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Exclusive with Steelers Youth Football Coordinator Joe Lofton



Our Ron Lippock spoke with the newly appointed Youth Football Coordinator Joe Lofton about how he landed this opportunity and his football life in the region.

First, congratulations on the new role with the Steelers. How did you get started as the Steelers new Youth Football Coordinator?

Well, it kinda fell into my lap. You realize sometimes that things are often about timing. The position opened up at the same time that my PR internship wrapped up with the Steelers. I had a good reputation in the organization and had been there for over five years.

My first three years I was actually working on the youth camps and marketing, then worked in PR after I was recommended for the internship. When I started working there I just wanted to take off and succeed in the organization.

Now as the Youth Program Coordinator it’s a perfect match. I played at Woodland Hills and college at Tiffin University. I’m actually just wrapping up playing for the West Virginia Roughriders team. This isn’t just a job for me. It’s a passion – an ideal position for me.

What would you like to bring to the position and the organization in general?

I want to start off with some small steps and expand with more camps throughout the area and get our brand out there more. We could use more camps on the other side of town I think.

Another thing is, I’d like to engage with people more via social media. Millennials – we’re always on our phones. I’m looking for ways to increase our following and brand for youth football in the area. Many people don’t know what we do and haven’t been to a Steelers game.

How was working for Burt Lauten and that PR staff – anything you learn there that helps you in this role?

It was great – it’s one of the smallest PR staffs in the league, so it gave me an opportunity to show what I could do. It wasn’t even like an internship. You needed to bring your A game every day. It taught me the importance of consistency and detail; of being one step ahead of things. We tried to have a great rep in the community so we had to be two steps ahead of things. Burt was great, Dom (Rinelli) and Angie (Tegnelia), who started around when I did – it was a great group.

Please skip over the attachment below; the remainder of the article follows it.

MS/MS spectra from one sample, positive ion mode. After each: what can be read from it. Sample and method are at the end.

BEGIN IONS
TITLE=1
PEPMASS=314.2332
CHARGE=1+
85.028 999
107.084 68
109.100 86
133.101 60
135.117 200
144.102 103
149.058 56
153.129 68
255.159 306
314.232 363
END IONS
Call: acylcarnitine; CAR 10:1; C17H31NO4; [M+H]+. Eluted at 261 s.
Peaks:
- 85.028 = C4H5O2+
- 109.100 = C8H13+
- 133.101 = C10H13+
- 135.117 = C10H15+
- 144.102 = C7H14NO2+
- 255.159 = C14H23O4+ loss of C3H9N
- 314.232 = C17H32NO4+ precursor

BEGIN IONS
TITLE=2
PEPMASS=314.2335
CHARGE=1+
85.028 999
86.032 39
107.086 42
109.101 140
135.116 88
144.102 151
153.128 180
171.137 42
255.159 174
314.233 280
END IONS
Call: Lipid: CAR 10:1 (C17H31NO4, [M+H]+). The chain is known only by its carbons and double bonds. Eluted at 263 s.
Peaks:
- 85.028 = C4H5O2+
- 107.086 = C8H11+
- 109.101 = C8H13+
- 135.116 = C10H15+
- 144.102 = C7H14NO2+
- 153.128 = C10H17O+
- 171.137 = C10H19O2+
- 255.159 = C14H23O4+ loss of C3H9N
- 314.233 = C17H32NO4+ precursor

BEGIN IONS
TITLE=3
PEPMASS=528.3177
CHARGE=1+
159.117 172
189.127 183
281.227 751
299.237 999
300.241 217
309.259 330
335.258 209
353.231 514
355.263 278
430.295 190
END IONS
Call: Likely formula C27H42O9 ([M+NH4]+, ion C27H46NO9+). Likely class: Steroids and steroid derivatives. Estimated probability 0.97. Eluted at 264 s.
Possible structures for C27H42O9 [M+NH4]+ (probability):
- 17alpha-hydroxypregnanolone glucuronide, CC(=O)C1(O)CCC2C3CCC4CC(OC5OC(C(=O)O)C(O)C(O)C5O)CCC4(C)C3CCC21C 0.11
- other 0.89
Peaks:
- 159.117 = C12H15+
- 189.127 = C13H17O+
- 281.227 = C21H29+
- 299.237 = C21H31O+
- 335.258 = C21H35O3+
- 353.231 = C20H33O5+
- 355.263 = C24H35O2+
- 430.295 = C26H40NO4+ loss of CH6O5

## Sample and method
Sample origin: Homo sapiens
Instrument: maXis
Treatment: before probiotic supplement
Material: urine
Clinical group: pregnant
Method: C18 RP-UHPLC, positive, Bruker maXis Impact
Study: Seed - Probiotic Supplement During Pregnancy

Being a Tiffin guy, did you meet and talk with Nate Washington?

I did. A couple of years ago he came in for a meet and greet with fans and he had the time of his life. The fans showed him some love and he enjoyed it. It’s not often you get to meet a guy who played at a small school like Tiffin. The program was very different when I played versus when he was there. I got a chance to talk with him and share some experiences playing there. He’s a great guy.

Any fun memories of your work with the organization so far?

Of course when I was first there I was star-struck seeing guys for the first time. Hines (Ward) and Troy (Polamalu), seeing them practice and being around guys like that was a great experience. And seeing the draft picks over the last five years progress like (J.J.) Watt and JuJu (Smith-Schuster), those talented guys and their growth was great.

I remember JuJu once, when we brought in some fans for a community relations event to meet the team. I was in the locker room for a media thing and JuJu went out of his way to come in and grab me. He autographed his own shoes and wanted to give them to a kid in the group. The kid was speechless. It was a dope moment. It reminded me it was the little things like that that made me appreciate this organization so much.

How does being a former player help you in the role now?

It’s helpful for sure. I have an athlete’s mindset and understand the gameday preparation and all of the things that athletes have coming their way every day. Events, interviews, that’s where I strive to help the players and understand the business-side of the game. I see why it’s so important to be involved in the community. The power they have in their hands to make someone’s day and over a lifetime is a big responsibility.

What should we watch out for in the upcoming season from the program you think we should watch out for?

Any kids wanting to learn football techniques, these programs are a great opportunity. I wasn’t involved in them when I was younger – I was more into basketball then – but if I did, I would have participated in them.

It’s the offseason now but during the season we’ll have more high school engagement. We’ll have the coach of the week in youth football, and the winners help with the coin tosses at the games. We also have the kickoff kid, where kids can go get the tee after kickoffs. These are just amazing experiences for kids that we’d like to see them get involved with.